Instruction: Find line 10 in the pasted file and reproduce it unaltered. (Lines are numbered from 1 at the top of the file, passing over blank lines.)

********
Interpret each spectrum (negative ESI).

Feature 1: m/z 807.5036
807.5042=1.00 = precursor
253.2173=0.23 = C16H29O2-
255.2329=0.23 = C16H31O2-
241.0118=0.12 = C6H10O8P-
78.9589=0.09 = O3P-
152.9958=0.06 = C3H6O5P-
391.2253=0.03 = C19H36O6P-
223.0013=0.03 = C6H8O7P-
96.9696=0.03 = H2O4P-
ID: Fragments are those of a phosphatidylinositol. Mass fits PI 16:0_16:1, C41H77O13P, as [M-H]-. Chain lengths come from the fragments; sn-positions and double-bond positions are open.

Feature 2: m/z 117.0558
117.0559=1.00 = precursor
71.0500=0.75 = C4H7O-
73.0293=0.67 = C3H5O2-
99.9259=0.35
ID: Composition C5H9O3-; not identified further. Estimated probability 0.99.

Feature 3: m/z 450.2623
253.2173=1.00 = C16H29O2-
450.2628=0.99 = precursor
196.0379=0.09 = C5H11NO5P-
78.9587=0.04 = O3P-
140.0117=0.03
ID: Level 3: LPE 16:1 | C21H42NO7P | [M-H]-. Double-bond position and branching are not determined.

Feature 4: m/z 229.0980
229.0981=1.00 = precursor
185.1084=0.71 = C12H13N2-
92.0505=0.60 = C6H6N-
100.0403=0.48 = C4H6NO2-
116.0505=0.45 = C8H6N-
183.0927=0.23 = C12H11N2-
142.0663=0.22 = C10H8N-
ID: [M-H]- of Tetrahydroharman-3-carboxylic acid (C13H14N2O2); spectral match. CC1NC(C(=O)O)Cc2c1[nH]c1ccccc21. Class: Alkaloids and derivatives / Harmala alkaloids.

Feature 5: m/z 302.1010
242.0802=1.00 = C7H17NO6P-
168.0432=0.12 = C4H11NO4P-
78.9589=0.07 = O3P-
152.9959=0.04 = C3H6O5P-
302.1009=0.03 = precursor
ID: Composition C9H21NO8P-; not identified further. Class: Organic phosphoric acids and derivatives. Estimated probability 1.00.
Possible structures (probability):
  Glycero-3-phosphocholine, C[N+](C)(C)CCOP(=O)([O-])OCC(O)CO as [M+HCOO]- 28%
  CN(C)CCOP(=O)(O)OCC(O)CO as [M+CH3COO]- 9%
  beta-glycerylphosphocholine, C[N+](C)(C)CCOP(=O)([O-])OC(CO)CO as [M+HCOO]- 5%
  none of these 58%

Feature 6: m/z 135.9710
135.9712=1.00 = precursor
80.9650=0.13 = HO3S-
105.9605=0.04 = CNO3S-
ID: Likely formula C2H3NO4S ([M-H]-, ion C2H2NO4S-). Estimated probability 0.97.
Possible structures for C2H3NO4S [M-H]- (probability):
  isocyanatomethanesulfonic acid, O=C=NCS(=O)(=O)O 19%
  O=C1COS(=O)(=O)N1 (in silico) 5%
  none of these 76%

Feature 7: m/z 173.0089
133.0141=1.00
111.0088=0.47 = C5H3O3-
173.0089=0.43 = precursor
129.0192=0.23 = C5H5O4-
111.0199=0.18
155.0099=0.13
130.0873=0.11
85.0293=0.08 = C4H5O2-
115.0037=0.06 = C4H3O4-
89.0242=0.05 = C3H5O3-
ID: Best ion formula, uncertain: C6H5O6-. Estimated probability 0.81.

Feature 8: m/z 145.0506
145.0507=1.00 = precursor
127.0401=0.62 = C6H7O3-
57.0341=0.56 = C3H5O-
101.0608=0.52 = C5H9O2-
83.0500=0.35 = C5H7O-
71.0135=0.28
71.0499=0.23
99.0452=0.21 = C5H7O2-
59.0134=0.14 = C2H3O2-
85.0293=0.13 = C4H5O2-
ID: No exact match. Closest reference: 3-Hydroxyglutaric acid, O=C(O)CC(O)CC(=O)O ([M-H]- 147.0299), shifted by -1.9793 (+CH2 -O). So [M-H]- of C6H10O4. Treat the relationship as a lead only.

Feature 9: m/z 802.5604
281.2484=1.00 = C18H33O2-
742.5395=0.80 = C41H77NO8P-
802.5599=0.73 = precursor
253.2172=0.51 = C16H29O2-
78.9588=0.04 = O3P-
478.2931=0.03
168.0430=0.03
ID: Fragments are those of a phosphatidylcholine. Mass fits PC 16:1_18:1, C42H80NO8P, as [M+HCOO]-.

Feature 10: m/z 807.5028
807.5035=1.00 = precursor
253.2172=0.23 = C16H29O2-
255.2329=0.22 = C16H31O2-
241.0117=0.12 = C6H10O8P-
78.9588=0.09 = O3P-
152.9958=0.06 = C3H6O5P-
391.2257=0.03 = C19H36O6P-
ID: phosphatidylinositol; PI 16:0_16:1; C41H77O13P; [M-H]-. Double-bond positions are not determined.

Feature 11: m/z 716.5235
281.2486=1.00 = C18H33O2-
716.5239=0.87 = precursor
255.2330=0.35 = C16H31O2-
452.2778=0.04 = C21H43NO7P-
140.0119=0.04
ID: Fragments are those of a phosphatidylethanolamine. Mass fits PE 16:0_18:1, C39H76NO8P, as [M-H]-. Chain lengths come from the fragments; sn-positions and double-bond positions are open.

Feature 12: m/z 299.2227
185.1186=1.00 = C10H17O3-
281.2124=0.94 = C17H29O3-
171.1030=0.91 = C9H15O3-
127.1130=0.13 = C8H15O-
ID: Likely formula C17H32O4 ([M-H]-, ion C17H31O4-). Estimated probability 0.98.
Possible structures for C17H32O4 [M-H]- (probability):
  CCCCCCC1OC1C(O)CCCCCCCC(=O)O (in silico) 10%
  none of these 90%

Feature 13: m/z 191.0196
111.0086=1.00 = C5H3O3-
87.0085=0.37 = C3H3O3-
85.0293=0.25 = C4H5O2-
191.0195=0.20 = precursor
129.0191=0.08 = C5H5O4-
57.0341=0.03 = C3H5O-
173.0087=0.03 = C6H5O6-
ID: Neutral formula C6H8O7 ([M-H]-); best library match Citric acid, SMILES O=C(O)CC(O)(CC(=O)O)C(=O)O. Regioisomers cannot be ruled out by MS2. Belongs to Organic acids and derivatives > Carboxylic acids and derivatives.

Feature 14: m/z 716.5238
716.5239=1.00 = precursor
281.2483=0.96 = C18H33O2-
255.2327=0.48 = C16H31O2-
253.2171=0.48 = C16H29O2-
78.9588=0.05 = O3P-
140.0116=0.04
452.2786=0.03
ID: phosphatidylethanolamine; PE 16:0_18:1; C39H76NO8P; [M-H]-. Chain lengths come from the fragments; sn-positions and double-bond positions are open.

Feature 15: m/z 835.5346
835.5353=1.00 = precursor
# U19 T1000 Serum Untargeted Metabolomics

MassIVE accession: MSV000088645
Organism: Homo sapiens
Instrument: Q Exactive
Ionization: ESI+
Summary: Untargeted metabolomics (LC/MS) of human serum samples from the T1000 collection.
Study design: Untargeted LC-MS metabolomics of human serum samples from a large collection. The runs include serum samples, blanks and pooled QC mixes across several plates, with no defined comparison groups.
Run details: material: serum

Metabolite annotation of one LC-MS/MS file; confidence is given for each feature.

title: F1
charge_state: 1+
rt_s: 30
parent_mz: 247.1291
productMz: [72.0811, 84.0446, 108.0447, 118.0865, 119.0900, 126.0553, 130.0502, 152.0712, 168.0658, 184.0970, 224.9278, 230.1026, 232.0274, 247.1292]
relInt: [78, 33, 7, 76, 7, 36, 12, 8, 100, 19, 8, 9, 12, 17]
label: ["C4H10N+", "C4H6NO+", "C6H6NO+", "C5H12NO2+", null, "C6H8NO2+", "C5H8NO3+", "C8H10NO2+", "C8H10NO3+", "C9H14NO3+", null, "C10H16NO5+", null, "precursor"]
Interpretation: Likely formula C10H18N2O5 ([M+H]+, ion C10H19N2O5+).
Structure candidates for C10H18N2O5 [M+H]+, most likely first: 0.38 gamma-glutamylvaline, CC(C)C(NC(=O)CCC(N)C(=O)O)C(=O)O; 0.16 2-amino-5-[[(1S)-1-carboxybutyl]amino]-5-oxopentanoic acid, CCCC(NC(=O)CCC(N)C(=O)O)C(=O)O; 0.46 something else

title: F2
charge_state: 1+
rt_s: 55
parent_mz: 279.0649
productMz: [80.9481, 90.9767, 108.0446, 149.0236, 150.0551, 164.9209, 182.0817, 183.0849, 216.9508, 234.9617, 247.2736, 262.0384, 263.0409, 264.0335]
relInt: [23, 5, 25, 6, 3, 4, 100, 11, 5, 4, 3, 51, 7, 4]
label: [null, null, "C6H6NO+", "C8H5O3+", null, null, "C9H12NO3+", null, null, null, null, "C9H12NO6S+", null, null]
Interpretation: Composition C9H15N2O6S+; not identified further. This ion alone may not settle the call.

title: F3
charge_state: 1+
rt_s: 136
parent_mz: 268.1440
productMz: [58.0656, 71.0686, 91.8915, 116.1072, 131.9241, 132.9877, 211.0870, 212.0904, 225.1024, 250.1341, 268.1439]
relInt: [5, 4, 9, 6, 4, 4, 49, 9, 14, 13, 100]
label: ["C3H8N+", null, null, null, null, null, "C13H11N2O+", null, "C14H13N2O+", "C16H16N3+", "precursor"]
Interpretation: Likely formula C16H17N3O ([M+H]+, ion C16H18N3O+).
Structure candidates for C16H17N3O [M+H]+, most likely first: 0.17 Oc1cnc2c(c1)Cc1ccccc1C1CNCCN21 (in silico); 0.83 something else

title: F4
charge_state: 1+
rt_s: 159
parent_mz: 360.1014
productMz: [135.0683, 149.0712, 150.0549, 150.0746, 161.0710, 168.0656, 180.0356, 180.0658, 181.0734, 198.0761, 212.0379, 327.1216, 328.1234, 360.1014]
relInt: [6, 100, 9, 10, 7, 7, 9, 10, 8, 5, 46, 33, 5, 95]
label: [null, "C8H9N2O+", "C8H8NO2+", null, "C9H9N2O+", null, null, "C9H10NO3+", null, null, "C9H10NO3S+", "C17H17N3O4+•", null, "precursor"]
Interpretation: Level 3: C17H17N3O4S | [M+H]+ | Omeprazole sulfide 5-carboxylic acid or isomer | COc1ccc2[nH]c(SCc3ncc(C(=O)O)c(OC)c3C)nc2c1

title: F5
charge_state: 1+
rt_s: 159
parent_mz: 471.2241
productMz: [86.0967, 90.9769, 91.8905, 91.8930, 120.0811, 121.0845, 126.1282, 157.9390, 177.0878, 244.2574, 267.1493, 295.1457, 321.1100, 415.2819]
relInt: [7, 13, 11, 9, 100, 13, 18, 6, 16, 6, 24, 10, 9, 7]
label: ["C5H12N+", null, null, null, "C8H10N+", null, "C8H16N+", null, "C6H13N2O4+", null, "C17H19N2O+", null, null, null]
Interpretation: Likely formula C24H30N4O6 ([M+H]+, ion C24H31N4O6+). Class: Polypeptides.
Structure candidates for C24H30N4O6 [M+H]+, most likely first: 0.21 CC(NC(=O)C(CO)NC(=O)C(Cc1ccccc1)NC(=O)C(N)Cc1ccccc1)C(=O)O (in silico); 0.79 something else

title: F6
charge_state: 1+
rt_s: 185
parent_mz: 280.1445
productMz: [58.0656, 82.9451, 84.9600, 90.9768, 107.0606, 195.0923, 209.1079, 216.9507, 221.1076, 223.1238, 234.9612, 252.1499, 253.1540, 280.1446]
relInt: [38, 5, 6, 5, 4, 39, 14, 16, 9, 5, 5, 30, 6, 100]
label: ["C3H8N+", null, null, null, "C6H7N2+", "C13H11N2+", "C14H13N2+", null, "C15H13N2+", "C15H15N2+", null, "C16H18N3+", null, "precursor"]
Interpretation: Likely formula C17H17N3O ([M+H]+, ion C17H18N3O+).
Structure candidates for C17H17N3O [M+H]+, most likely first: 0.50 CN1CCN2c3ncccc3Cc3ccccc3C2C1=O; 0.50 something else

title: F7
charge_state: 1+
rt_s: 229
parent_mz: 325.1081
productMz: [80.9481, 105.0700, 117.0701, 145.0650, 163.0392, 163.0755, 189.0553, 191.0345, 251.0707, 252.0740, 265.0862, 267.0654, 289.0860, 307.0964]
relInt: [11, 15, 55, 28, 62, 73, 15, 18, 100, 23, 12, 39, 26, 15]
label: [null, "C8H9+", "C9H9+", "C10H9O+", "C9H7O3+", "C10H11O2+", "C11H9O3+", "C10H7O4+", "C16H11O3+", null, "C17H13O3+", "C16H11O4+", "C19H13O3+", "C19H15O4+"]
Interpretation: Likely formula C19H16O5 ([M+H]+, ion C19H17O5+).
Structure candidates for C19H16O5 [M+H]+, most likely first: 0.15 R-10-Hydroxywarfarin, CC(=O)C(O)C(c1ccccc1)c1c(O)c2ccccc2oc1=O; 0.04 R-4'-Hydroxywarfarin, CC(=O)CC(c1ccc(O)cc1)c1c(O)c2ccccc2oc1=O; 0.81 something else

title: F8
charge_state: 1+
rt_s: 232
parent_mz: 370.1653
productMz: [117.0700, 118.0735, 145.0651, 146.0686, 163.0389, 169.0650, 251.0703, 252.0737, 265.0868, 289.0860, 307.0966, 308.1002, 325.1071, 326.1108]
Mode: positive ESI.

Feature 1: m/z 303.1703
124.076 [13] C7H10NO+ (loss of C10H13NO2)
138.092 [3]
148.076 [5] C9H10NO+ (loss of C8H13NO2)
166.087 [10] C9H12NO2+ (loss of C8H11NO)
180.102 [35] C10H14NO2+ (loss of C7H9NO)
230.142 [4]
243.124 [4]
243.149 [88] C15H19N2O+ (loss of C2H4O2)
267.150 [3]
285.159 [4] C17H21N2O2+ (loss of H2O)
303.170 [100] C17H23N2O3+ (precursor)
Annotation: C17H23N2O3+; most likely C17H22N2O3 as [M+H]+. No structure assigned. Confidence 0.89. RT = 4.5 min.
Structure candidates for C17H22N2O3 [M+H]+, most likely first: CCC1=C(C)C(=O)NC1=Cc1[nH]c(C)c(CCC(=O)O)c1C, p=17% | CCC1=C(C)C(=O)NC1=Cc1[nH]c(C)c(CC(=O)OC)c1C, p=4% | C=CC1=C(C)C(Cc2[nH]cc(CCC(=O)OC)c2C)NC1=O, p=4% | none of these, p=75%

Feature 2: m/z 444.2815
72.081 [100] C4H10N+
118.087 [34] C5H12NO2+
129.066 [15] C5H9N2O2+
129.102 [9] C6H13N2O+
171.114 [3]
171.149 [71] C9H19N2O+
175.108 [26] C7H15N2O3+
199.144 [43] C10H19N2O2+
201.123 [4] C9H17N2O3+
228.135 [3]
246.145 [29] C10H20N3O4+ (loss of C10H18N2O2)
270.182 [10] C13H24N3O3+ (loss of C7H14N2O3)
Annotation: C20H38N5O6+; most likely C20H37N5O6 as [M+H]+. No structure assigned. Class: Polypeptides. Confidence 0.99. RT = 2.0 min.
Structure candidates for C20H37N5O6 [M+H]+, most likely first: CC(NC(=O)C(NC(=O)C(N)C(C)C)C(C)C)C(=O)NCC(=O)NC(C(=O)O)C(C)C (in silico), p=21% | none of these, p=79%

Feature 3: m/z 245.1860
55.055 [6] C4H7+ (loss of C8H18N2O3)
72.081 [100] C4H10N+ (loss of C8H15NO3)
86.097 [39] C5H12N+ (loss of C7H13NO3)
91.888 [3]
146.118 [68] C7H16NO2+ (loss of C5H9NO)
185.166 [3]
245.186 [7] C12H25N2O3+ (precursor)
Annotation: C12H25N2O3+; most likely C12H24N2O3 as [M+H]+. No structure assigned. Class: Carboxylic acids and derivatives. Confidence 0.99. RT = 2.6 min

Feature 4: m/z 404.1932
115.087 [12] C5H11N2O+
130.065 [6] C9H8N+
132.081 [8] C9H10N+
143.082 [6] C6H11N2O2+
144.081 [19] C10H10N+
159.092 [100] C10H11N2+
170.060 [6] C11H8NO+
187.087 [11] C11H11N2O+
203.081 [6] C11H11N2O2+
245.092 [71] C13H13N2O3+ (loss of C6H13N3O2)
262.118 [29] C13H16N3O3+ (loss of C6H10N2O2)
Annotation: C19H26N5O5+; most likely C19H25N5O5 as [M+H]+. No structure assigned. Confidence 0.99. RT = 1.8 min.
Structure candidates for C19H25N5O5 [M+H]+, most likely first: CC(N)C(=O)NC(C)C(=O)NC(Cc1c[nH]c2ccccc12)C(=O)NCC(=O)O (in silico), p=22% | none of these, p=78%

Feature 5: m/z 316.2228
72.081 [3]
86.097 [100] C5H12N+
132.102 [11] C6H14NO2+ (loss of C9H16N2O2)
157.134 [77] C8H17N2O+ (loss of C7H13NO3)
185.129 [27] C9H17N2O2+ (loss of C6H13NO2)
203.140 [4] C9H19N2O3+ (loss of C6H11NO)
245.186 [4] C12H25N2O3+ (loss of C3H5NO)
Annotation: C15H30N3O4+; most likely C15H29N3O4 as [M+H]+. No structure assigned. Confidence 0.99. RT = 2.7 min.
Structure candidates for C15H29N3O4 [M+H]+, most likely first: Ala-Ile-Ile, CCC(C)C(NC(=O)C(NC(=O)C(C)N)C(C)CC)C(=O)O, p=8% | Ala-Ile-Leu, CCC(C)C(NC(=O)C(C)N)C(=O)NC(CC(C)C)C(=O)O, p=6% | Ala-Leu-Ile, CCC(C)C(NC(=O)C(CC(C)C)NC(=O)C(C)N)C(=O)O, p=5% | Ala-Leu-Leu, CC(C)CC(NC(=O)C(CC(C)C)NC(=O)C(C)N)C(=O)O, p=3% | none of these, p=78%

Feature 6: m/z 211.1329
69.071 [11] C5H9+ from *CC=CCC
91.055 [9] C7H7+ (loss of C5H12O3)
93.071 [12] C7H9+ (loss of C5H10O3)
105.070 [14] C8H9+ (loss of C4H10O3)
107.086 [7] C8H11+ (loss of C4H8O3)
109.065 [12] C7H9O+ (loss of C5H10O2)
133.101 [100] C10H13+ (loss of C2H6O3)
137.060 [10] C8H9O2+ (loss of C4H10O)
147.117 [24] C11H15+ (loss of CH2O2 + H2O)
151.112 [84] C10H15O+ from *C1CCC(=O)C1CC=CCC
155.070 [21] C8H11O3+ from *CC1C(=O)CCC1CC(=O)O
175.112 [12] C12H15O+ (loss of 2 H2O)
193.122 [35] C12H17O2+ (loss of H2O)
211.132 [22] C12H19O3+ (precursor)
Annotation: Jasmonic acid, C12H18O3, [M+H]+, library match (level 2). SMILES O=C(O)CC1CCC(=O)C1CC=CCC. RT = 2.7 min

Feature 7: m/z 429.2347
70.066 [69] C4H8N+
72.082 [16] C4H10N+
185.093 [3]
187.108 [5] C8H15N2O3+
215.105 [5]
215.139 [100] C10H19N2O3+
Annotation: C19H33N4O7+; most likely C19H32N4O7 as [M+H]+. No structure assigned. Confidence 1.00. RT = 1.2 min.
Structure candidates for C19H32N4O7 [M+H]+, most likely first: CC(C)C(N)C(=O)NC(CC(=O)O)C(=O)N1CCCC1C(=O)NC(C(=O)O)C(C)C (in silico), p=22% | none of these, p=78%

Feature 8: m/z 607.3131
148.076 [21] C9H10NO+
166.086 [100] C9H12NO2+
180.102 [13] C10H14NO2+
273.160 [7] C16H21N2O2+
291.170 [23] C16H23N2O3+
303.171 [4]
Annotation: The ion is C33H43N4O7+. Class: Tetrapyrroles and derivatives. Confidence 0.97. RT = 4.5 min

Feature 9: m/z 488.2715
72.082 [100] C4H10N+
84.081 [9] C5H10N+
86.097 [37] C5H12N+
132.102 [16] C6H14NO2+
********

223.0013=0.03 = C6H8O7P-